Obviously, if a business deals with sensitive customer information or protected property, such as software under license, it needs formal assurance that the ISMS will deliver resilience.

Certification is a more straight-forward way of communicating security efforts than trying to document it all in a standalone manual. An ISO/IEC 27001 certified audit offers clear-cut evidence of purposeful implementation of information security management, as well as ongoing vigilance.

What is the Business Case for ISO/IEC 27001?

An ISO/IEC 27001 certified company has to follow 11 principles. These are actually quite simple and straightforward. For security managers implementing these principles to incorporate into information security management might well be an obvious choice.

There are three underlying reasons that inform ISO/IEC 27001’s status as the global benchmark for information security.

ISO/IEC 27001 was created, and continues to evolve, via input from the cybersecurity community—practitioners in national governments and private industry—all guided by the ISO and IEC standards bodies.

As a standard, it’s open, transparent, and very well documented. The international standard is almost 20 years old, yet the information it contains is still as relevant now as it was when it was first written. It’s easy to understand, and offers value to the security professional as a methodological ‘blueprint’ that can be used to improve security.

Every certification body offering certification to ISO/IEC 27001 uses the Exam Guidelines and Security controls as the basis for every ISMS evaluation.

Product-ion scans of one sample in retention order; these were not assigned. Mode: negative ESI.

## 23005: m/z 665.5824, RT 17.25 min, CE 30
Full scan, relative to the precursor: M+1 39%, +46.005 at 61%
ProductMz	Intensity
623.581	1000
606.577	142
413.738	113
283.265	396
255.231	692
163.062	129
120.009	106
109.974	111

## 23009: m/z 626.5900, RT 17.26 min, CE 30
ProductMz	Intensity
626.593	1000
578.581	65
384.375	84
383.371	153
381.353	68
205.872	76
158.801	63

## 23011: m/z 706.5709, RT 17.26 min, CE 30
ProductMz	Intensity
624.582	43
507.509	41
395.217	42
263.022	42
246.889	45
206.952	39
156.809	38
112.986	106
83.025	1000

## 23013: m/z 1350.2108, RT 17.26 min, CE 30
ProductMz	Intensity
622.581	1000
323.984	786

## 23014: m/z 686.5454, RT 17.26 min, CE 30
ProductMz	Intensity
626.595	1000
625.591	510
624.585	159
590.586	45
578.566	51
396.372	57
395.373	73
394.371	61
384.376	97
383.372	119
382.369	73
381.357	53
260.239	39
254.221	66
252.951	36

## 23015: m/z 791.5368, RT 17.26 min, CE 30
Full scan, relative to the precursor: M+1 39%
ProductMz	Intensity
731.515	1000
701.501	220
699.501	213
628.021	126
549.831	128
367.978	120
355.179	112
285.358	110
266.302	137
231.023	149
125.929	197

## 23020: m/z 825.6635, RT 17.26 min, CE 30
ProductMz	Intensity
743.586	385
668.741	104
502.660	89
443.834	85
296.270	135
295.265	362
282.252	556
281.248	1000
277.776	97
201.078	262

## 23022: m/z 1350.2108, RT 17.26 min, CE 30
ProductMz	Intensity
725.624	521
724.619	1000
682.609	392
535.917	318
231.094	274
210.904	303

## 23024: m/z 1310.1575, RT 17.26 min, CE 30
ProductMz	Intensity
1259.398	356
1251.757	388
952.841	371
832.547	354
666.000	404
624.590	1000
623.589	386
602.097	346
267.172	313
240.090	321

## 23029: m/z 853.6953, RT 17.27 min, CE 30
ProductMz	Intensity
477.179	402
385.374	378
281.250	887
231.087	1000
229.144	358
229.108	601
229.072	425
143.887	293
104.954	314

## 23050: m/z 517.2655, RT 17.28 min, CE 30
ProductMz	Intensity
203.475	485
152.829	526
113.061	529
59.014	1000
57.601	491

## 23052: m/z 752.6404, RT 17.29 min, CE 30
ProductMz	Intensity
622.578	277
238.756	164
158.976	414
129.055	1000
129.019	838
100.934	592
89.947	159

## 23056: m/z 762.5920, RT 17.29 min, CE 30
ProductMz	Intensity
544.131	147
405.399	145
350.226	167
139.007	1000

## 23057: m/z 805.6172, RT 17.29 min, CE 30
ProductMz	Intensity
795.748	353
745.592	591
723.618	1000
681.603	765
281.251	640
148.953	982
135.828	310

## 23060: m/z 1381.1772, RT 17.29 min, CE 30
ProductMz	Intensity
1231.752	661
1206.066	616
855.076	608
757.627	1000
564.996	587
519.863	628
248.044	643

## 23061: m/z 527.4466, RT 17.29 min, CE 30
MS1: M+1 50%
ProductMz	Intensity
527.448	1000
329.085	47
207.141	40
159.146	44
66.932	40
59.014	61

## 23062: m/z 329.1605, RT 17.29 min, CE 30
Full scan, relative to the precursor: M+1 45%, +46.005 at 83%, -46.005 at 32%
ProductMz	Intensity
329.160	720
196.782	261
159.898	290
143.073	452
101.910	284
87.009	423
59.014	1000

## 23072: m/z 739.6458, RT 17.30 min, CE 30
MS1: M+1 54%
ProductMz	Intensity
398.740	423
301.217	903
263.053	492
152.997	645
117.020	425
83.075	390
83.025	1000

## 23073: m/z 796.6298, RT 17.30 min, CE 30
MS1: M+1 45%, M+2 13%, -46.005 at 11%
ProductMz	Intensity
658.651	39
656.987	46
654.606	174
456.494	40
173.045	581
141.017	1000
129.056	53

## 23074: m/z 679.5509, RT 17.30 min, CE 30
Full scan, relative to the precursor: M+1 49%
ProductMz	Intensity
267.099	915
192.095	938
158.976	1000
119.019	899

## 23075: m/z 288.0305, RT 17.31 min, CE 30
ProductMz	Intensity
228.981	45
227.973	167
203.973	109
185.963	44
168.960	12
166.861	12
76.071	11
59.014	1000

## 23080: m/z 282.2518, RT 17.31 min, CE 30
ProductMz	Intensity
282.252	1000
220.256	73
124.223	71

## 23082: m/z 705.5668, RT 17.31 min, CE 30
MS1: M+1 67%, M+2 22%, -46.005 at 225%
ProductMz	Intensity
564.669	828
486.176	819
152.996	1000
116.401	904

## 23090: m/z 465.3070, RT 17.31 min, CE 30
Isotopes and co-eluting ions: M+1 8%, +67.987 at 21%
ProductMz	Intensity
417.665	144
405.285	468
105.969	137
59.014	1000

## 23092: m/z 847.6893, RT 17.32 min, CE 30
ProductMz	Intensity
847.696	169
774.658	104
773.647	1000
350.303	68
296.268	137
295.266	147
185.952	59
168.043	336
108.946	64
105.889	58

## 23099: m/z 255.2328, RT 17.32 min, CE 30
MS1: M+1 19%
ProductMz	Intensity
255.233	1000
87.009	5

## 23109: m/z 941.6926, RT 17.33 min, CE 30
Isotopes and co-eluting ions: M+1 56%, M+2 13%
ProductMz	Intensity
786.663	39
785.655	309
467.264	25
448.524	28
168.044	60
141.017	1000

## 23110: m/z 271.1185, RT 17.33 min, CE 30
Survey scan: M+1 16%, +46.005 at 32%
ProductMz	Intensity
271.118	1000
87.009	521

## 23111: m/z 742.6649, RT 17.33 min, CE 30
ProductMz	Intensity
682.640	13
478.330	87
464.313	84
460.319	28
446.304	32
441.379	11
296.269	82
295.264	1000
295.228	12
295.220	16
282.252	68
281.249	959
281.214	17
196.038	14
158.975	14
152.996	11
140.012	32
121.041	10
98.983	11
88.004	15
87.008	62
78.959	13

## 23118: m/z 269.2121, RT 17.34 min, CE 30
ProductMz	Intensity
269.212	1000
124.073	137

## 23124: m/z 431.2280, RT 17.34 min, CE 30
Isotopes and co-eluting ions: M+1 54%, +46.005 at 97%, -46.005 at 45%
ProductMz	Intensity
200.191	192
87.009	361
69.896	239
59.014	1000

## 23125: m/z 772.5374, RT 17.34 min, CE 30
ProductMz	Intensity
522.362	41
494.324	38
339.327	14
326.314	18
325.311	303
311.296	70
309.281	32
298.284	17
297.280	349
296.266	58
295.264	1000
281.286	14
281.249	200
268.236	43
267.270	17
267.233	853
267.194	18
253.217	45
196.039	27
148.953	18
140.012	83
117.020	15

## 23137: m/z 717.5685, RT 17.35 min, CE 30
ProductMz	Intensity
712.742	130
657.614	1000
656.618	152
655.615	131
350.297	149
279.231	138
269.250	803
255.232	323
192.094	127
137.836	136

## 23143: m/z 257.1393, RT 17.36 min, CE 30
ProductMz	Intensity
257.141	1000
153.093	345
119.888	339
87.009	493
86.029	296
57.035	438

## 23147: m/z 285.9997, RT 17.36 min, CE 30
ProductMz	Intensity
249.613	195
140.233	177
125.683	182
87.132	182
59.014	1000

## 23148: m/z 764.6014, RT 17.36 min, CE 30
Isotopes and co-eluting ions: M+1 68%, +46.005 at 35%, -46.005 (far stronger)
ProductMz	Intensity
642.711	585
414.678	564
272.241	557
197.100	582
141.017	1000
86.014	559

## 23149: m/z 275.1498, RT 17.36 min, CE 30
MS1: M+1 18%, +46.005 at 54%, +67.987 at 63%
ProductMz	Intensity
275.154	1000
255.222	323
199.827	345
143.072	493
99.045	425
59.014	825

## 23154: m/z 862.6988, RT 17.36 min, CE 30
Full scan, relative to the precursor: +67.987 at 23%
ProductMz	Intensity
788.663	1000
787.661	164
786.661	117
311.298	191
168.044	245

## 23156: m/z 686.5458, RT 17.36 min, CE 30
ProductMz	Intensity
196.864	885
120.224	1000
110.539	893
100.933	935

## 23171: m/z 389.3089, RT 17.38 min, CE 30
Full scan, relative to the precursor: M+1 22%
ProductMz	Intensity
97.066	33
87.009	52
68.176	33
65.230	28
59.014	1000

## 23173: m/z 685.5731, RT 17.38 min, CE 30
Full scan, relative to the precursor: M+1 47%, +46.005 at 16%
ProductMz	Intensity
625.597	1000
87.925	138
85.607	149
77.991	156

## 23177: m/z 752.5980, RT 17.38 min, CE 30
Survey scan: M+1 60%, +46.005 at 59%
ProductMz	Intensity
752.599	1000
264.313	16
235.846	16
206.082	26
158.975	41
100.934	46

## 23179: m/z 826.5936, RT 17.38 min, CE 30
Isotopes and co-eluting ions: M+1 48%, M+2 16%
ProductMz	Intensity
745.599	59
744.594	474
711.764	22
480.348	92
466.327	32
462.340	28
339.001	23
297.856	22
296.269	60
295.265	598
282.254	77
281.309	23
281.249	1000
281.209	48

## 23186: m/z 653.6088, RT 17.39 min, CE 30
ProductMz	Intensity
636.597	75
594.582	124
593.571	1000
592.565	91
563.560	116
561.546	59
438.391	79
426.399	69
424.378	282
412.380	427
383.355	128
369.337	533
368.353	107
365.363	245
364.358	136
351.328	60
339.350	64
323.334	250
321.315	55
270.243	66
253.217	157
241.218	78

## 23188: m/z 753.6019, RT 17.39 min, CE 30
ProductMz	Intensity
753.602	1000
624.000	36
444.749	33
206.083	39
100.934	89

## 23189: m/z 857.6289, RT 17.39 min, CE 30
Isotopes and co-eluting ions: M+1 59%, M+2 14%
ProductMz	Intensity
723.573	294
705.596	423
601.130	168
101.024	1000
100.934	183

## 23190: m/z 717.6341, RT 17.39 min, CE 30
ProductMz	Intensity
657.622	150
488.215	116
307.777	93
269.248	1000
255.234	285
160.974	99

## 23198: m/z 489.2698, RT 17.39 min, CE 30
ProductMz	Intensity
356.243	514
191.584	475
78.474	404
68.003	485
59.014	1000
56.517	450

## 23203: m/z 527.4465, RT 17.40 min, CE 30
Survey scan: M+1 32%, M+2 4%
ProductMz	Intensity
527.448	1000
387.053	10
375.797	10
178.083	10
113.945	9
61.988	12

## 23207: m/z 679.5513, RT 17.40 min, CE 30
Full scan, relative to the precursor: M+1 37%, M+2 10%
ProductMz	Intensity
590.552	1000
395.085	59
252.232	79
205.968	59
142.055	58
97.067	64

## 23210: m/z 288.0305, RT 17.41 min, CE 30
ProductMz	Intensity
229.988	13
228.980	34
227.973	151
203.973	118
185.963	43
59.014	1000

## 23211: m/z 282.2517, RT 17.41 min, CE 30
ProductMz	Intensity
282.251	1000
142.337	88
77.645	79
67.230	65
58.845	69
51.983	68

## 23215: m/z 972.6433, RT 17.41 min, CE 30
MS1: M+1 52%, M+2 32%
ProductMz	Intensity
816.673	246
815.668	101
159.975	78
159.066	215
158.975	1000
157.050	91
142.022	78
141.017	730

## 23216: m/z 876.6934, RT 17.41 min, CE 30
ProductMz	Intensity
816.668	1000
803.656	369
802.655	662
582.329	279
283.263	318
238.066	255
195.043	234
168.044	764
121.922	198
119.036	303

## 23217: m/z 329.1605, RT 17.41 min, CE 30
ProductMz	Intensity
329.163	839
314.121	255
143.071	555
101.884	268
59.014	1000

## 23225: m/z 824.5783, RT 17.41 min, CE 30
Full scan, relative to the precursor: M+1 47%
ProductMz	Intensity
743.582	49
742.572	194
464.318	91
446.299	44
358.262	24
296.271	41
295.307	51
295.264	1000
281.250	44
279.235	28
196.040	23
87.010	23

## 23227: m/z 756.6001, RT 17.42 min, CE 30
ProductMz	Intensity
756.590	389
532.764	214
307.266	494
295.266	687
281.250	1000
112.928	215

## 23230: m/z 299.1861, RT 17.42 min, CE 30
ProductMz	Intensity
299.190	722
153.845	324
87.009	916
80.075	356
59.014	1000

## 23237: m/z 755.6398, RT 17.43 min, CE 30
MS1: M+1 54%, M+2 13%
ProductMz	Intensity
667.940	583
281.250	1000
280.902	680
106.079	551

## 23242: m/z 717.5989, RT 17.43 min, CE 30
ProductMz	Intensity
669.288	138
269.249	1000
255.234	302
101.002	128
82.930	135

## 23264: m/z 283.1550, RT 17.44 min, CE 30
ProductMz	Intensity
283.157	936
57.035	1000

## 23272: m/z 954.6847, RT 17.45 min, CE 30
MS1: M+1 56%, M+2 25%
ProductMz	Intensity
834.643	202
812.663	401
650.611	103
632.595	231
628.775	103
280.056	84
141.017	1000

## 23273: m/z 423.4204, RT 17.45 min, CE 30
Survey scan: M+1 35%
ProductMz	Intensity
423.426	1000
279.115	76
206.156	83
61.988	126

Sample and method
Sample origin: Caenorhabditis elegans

Benefits to Certification

ISO/IEC 27001 is a flexible standard. This means it can be applied to all kinds of businesses. What this really comes down to emerges in the benefits that accrue to the business, aside from the obvious certification benefits. ISO/IEC 27001 is a robust process.

An ISO/IEC 27001 certified business or organization has the satisfaction of knowing that it has a comprehensive, rigorous management system in place that is continually being updated to meet changing information security standards and to handle changes in both internal and external communication needs.

It has the organized assurance that best practices are in place, strengthened and refined by an ongoing focus on the inherent problems with information security management and business continuity measures.

An ISO/IEC 27001 certified organization acknowledges and recognizes the value of the ISMS. It also reinforces the use of ISMS among management as a positive enforcement of security essential to the well-being of the business.

When an organization certifies today, it might not be delivering business continuity or protecting information nor providing it with the capabilities to do so should an emergency occur. It cannot prove the ISMS’ worth in a crisis. That isn’t to say that we are suggesting it won’t have the capability, it is just not ready for one today.

We don’t, however, know of any organization that has not experienced a threat to security or interruption to business because of the threat of an information security breach.